Controlled Positioning of Carbon Nanotubes for Mass Sensing

    Research output: Book/ReportPh.D. thesis


    The motivation for this Ph.D. study is the realization of carbon nanotube (CNT)
    based mass sensors. Suspended CNTs bridges can be used for zepto-gram detection, which offers the possibility to detect single molecules.

    In order to achieve these mass sensors several critical fabrication technologies need to be developed and implemented. These are shortly listed below:

    Controlled positioning of the nanotubes. In order to realize CNT based devices it is crucial that the positioning of the nanotubes can be controlled in a reproducible manner. This is the main focus of this Ph.D. study and three different positioning methods have been developed.

    1. Nanomanipulation and nanosoldering. The CNT is positioned on free
    hanging electrodes by means of an x, y, z nanomanipulator, and electromechanically connected to the cantilevers through nanosoldering by electron beam induced deposition (EBID) from a gold containing organometallic compound. Several multi-walled CNT (MWCNT) bridges are made with this technique. The EBID connections are mechanically strong compared to the MWCNT, stabile and electrically conducting [conductivity ≈ 104(Ωcm)−1].

    2. Electric field assisted chemical vapor deposition (E-CVD). The CNT is grown at the desired place by CVD of a hydrocarbon over a catalyst particle. The nanotube direction is guided by an external electric field, which is present during CVD. Several bridges made of bundles of singlewalled CNTs (SWCNTs) are grown by CVD of ethylene over iron nitrate or iron nitrate and molybdenum acetylacetonate catalyst solutions. The SWCNTs are connected to the electrodes on the test structures through the catalyst particles. Comparison with 3D Finite Element Simulations of the electrical field distribution between the electrodes of the test structures show that the location, as well as the orientation of the grown CNTs correspond to the regions of maximum electrical field.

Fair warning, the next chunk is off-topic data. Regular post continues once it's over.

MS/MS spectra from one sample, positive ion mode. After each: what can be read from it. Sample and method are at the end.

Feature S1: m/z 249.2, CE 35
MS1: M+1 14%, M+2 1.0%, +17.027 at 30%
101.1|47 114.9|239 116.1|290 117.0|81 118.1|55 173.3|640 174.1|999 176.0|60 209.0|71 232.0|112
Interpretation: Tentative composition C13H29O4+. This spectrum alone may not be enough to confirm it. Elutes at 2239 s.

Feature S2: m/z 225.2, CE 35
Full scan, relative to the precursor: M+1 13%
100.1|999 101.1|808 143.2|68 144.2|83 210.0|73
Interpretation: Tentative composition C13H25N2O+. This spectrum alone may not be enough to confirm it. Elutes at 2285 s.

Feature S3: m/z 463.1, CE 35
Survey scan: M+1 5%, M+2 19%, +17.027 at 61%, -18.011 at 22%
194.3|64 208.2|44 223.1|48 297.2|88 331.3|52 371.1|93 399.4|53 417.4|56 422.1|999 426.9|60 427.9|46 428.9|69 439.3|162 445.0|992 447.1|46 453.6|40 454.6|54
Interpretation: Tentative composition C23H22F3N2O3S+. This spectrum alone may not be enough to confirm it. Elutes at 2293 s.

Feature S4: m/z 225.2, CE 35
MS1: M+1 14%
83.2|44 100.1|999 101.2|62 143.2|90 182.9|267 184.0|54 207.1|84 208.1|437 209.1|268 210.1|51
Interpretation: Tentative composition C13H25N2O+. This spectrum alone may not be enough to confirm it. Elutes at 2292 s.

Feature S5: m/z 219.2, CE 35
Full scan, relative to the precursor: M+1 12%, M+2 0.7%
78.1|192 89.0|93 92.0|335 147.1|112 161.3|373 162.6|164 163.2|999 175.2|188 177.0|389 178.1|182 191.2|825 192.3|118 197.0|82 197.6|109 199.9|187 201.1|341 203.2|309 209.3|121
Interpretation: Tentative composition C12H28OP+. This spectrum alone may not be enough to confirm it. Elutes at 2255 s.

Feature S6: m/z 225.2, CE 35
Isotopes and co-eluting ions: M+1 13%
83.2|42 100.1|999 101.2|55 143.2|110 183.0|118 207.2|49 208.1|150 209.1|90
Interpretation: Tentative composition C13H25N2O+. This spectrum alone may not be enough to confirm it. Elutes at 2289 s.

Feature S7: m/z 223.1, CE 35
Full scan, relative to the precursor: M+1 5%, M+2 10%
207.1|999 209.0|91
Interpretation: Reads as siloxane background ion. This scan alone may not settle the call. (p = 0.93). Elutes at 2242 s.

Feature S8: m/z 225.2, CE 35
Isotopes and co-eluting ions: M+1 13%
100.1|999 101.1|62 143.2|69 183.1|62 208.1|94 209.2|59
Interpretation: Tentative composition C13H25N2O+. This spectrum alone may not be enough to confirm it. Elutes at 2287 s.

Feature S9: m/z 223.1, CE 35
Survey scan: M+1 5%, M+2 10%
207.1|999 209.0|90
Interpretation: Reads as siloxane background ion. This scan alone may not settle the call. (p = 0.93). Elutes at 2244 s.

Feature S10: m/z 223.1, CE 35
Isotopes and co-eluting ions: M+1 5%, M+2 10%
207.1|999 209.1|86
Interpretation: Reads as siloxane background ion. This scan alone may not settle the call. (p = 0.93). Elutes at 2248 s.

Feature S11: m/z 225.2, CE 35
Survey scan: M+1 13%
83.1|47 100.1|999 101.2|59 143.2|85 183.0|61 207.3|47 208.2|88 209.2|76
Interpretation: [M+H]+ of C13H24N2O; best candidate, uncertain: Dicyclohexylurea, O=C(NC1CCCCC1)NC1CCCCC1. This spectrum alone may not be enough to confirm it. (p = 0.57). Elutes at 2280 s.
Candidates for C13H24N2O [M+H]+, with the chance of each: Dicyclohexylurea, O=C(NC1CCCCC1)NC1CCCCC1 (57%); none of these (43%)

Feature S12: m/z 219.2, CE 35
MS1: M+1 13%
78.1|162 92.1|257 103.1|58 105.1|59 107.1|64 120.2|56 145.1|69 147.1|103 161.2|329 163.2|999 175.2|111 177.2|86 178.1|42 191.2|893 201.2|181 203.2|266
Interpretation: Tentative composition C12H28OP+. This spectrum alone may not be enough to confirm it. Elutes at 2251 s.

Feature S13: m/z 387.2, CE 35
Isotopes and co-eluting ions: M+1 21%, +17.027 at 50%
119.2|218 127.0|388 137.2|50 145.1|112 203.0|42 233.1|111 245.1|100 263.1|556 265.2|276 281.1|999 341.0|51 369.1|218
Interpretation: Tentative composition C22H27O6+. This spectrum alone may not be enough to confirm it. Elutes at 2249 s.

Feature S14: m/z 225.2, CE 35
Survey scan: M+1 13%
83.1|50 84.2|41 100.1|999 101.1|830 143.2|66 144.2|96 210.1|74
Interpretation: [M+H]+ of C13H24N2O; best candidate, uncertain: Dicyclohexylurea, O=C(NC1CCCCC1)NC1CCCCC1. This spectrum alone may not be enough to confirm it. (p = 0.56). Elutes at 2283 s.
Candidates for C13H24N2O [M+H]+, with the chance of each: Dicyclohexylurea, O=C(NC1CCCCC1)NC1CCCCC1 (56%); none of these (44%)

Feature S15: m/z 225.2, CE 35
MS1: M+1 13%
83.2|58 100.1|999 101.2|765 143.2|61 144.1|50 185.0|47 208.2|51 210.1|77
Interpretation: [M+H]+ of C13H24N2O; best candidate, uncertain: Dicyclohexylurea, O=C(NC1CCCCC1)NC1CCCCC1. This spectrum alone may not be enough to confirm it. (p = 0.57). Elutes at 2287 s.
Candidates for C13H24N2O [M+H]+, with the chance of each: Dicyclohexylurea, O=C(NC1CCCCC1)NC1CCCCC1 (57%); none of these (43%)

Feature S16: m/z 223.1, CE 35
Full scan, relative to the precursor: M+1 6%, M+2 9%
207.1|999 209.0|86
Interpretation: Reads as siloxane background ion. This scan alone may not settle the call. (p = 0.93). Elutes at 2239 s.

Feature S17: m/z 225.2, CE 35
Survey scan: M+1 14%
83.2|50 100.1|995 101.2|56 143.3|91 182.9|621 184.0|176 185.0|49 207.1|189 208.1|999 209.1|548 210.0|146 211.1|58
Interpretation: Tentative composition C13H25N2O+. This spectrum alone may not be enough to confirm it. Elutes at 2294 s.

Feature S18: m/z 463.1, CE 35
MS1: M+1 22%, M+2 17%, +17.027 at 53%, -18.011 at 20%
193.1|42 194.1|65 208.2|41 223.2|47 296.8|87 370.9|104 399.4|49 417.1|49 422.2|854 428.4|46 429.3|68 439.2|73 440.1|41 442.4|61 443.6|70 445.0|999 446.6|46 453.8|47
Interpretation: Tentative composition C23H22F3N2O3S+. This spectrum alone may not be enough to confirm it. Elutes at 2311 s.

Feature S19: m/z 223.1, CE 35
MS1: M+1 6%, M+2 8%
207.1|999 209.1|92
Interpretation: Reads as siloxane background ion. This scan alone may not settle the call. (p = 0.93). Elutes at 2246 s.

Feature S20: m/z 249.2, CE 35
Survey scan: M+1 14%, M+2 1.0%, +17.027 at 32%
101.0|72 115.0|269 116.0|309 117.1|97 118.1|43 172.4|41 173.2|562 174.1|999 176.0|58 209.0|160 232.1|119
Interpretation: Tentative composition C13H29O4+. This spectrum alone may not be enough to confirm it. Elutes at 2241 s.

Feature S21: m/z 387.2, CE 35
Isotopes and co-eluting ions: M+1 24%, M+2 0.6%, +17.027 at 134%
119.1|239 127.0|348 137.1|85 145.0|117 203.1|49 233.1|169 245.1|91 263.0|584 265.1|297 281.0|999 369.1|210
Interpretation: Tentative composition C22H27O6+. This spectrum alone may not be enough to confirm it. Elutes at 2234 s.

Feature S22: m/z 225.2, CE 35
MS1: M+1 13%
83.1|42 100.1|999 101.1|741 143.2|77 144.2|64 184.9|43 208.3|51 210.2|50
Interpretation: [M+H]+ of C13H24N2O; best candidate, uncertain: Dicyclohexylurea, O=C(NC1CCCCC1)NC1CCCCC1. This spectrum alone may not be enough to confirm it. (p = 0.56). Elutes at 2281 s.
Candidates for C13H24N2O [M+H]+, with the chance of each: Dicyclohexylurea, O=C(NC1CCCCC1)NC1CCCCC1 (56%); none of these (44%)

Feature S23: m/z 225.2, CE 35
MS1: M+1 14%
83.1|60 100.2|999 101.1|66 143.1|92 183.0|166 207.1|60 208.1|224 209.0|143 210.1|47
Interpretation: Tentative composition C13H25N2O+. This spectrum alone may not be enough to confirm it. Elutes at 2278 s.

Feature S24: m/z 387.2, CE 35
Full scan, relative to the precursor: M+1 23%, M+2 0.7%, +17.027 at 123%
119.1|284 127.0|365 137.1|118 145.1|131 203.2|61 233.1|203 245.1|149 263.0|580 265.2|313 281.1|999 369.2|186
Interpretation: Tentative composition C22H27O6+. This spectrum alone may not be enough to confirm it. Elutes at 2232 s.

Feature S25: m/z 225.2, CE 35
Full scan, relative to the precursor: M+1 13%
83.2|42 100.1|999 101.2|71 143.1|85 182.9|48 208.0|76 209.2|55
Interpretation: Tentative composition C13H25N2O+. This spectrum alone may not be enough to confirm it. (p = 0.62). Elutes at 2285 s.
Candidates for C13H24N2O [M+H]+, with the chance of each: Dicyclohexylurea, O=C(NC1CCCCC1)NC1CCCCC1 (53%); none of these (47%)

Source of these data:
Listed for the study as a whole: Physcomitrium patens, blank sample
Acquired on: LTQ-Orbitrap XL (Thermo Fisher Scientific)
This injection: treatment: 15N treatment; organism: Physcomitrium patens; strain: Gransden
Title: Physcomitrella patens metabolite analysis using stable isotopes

3. Self assembly of CNTs onto chemically modified substrates. The CNTs are made hydrophilic by dispersion into dimethylformamide (DMF) and then selectively assembled onto hydrophilic areas surrounded by hydrophobic areas. The hydrophobic areas are patterned by self assembly of octadecanthiol molecules onto gold surfaces. The octandecanthiol molecules are then selectively removed from small areas by nanoshaving the gold substrate with the tip of an atomic force microscope (AFM) operating in contact mode. Hydrophilic areas are then patterned on the cleaned areas by self assembly of 2-mercaptoethanesulfonic acid. The CNTs connections to the underlying gold surface are made through van der Waals forces. A MWCNT was positioned on an approximately 100 Å × 1 µm hydrophilic area patterned on a ≈ 1 × 1 cm2 hydrophobic area.

    Compatibility with cleanroom processing. The method of CNT positioning needs to be compatible with the fabrication of micrometer sized electrodes in order to interface to the nanometer sized structures. The positioning methods have all been chosen so that they are compatible with an integration with microfabricated interfacing electrodes for the CNTs. The nanomanipulation and the E-CVD are post processing methods, where the nanotubes are positioned as the final fabrication step. The suggested self assembly method requires planar substrates and it is therefore most suitable that the electrodes are defined after the placement of the nanotubes. 
    Actuation of the CNTs. A method of actuating the CNT needs to be developed in order to bring the CNT into resonance. In this project electrostatic excitation has from the beginning been envisioned and the actuation has been tested on CNTs suspended between two electrodes. These preliminary experiments indicate that it is possible to displace the free hanging nanotube bridges in a uniform electrical field. Suggestions are presented for further experiments on CNTs resonating in an alternating electrical field. 
    Detection of the resonant frequency of the CNTs. A method for monitoring the electrostatic deflections of the CNTs needs to be chosen. In this project the electrostatic deflections of the CNT bridges have been observed directly in a scanning electron microscope (SEM). A future goal would be to integrate the read-out on the device itself.
    Original languageEnglish
    Place of PublicationKgs. Lyngby
    PublisherTechnical University of Denmark
    Number of pages115
    Publication statusPublished - Mar 2006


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